Birds of a different feather: Four species dominate Minnesota's duck opener

  • Article by: BILL MARCHEL , Special to the Star Tribune
  • Updated: September 19, 2013 - 11:14 PM

Four duck species dominate Minnesota’s marshlands this time of year, but their radiant plumage won’t appear for another few weeks.

view larger photos

  

– When Minnesota’s 2013 duck hunting season opens at one half-hour before sunrise on Saturday, hunters who have found a hot spot will see a variety of duck species. In some locations of the state, up to a dozen or so species might buzz hunters’ decoys on the opener.

But four species dominate Minnesota’s opening day kill. They are — in order of abundance in hunters’ bags — blue-winged teal, wood ducks, mallards and ring-necked ducks.

Hunters should not expect to bag, or even see, brilliantly colored drakes such as those we observe later in the season, once the birds have completed molting their muted brown feathers. Blue-winged teal drakes, for example, won’t be displaying the slate-blue heads and crescent moons in front of the eyes. These adornments are reserved for springtime drakes. Instead, hens and drakes will appear so similar, the average hunter will be unable to distinguish the sex on plumage alone.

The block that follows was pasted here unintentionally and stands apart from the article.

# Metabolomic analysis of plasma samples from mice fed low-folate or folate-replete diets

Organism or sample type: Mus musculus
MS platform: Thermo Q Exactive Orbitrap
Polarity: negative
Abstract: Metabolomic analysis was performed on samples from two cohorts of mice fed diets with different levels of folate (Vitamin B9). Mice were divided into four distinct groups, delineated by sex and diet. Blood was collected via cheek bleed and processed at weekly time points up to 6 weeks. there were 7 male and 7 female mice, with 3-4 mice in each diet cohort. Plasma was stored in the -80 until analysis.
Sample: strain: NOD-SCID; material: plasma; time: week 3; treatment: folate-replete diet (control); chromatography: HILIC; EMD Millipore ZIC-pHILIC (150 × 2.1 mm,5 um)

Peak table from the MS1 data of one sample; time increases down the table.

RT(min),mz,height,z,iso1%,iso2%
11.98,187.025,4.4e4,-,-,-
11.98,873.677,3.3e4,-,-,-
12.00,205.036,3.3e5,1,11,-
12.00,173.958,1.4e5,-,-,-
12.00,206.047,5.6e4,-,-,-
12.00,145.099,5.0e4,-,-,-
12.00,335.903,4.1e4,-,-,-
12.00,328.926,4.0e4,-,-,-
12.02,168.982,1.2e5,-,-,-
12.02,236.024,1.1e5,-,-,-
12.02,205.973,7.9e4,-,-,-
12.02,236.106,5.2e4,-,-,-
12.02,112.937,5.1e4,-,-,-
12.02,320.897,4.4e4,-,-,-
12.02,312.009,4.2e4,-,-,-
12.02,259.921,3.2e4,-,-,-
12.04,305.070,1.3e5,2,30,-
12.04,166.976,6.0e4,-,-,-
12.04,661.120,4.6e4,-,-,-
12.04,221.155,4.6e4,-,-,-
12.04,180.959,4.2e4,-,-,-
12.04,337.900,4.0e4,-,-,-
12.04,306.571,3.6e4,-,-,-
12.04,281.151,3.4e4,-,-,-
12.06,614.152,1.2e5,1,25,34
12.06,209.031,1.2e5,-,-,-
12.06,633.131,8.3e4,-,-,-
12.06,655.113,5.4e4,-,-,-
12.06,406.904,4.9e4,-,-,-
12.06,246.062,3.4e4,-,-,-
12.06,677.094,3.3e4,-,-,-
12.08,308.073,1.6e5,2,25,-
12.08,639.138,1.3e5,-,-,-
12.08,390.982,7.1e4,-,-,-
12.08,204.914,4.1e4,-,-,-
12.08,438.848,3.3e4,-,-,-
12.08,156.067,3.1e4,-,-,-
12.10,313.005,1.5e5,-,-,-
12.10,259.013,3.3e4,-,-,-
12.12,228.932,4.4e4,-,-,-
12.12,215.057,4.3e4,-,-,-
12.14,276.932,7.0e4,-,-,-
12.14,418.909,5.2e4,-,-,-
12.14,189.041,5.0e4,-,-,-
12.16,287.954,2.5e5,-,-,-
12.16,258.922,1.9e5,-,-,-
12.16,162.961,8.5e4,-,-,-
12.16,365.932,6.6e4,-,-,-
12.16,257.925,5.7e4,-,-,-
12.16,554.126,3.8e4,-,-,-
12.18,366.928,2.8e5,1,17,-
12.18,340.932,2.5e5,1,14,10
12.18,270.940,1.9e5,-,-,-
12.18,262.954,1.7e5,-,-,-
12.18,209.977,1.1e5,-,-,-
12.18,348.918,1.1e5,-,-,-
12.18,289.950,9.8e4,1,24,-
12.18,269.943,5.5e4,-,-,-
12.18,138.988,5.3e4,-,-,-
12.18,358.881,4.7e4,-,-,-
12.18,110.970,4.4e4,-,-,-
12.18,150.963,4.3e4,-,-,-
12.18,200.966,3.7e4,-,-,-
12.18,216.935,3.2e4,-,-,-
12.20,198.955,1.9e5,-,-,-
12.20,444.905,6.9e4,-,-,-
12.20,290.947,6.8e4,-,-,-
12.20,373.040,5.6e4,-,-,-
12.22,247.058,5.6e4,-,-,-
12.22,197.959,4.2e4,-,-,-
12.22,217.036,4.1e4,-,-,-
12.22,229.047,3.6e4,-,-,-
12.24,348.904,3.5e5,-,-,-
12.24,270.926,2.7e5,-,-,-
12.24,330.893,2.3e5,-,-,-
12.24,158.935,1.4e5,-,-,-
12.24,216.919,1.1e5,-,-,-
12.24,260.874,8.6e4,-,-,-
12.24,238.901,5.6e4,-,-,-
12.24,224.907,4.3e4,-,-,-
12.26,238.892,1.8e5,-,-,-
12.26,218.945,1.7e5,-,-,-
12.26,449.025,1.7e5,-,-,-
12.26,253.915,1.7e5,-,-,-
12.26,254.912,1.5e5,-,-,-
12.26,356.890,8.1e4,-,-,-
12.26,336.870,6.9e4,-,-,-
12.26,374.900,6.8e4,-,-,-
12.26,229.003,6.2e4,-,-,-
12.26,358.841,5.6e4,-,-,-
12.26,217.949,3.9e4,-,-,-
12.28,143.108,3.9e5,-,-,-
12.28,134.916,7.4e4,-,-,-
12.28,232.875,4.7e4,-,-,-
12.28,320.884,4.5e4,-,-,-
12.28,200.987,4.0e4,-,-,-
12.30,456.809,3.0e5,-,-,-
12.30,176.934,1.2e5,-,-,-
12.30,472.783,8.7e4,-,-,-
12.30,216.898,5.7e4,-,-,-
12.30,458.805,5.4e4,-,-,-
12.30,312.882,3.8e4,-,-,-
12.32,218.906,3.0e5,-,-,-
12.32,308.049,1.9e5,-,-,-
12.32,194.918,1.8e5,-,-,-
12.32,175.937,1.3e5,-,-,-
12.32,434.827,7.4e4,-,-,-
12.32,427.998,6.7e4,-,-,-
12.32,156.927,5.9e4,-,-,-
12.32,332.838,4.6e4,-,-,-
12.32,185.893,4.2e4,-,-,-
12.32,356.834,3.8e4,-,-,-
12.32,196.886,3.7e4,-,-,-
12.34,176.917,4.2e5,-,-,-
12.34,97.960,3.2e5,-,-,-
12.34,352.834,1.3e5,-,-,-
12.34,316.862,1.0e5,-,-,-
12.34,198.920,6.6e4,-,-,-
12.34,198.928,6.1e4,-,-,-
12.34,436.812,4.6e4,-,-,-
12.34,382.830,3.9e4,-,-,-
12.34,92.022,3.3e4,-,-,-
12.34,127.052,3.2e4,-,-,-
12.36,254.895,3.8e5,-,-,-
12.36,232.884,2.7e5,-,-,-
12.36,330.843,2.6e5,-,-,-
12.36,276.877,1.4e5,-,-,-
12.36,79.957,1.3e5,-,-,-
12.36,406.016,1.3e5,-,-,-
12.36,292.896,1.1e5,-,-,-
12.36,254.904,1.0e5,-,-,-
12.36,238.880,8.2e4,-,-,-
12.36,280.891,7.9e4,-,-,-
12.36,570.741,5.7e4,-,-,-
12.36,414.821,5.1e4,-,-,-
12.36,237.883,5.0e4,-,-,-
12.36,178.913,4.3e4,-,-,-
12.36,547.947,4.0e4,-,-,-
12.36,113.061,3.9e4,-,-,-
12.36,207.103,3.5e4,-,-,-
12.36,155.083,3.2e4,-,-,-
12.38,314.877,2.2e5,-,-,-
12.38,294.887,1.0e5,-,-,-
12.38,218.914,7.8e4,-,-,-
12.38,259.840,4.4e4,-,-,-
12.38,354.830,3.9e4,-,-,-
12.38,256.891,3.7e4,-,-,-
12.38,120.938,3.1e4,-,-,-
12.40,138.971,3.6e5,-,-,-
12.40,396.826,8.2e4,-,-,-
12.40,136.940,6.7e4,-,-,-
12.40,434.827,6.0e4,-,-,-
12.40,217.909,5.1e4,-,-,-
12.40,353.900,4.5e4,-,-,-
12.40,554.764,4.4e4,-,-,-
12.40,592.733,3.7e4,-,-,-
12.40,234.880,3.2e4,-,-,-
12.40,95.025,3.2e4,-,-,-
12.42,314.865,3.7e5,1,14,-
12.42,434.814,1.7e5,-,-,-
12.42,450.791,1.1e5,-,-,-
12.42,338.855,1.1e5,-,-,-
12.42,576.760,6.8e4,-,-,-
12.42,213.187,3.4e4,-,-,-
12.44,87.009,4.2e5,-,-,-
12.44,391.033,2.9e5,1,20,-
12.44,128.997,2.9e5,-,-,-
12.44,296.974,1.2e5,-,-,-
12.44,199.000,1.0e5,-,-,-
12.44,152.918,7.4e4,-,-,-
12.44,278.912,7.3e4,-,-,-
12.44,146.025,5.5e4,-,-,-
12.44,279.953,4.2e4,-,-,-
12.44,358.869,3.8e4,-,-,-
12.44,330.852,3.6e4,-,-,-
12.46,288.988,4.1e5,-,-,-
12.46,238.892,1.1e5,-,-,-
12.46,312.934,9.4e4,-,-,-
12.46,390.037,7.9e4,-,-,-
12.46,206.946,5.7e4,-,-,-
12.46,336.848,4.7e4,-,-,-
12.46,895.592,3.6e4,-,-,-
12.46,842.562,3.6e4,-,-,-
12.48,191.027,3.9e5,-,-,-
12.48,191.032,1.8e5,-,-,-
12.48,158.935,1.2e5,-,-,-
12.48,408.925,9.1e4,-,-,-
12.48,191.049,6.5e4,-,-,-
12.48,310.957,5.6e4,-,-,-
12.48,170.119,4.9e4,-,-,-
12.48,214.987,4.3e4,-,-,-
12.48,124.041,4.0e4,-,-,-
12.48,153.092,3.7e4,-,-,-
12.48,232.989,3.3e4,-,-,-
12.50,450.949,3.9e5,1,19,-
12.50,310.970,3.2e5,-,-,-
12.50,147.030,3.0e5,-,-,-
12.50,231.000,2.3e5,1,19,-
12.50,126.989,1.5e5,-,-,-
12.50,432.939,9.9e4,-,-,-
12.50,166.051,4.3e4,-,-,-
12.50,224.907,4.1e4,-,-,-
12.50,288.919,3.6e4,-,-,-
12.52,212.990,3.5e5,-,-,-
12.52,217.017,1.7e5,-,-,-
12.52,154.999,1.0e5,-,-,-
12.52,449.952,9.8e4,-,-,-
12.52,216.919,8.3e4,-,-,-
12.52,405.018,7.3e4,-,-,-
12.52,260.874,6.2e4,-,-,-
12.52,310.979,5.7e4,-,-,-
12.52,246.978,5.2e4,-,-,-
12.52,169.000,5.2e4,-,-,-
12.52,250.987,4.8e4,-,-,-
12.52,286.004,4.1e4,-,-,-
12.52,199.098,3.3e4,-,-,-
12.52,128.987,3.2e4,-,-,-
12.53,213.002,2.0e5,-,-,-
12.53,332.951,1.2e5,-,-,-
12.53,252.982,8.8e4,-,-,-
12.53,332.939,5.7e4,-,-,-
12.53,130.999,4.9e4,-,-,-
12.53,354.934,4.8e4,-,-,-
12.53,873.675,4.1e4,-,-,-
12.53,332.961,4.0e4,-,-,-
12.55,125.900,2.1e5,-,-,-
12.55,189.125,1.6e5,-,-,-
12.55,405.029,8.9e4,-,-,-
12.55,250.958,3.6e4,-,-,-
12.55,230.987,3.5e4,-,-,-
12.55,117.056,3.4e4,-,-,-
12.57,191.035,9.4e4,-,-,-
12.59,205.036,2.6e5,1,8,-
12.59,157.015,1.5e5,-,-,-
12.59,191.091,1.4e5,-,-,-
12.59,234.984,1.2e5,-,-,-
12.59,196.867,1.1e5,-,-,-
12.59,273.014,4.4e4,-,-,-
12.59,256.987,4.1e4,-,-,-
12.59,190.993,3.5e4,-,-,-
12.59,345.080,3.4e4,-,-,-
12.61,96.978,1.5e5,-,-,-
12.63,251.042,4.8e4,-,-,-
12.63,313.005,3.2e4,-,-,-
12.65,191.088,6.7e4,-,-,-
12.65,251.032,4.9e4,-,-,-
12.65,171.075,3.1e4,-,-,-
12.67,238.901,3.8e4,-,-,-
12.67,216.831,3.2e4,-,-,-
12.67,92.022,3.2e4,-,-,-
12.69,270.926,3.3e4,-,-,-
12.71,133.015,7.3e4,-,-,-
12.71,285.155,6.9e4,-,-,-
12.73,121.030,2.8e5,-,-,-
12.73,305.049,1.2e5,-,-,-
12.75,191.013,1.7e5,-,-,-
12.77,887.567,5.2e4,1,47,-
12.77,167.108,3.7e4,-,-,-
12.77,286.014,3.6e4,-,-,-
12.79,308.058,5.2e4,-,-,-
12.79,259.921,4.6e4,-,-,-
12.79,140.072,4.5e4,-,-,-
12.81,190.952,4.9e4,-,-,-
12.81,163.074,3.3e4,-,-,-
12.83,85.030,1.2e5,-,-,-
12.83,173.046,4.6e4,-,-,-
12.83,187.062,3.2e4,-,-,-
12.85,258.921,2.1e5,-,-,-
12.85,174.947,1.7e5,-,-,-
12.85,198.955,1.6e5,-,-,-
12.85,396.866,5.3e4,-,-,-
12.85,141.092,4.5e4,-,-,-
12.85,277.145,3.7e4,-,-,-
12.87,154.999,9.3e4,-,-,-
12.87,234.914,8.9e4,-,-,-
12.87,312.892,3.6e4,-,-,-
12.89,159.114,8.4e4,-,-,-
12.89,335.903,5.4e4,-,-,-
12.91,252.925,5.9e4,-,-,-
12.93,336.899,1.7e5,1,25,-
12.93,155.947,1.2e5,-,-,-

Most drake mallards are still in what is called “eclipse plumage,” meaning the birds have not attained the emerald green heads, brown chests and white bellies we associate with drake mallards shot a few weeks after the opener. The nickname “greenhead” rarely applies to opening day drake mallards.

Sometimes early season drake mallards can be differentiated from a hen only by the color and length of the bill. A drake’s bill is olive green and slightly longer is proportion to its head, whereas a hen sports a bill that is dull orange and brown and a bit shorter in proportion to its head. This is important information since the daily limit on mallards is four, but only two can be hens. A novice duck hunter who has shot what he or she thinks are two hens might, upon closer examination of the bill, discover both kills are drakes.

Ring-necked ducks bagged in early season are also more drab-colored because they generally have not finished molting, either. Also, the rings on the bills of both sexes will he lighter and less distinct than later in the season.

The one exception to the rule of drab early season plumage is the wood duck. Mature drakes generally complete their molt earlier than the species previously mentioned, so their plumage is complete, or nearly so, by opening day. Young drake wood ducks usually complete their molt to adult feathers later in the fall. Yet they sport enough adult plumage to be easily differentiated from hens.

Bill Marchel, an outdoors writer and photographer, lives near Brainerd.







 

  • related content

  • First Minnesota waterfowl migration report is out

    Thursday September 19, 2013

    DNR expects fair to good opener

  • Cabin Country: A high schooler's prose for his favorite Detroit Lakes resort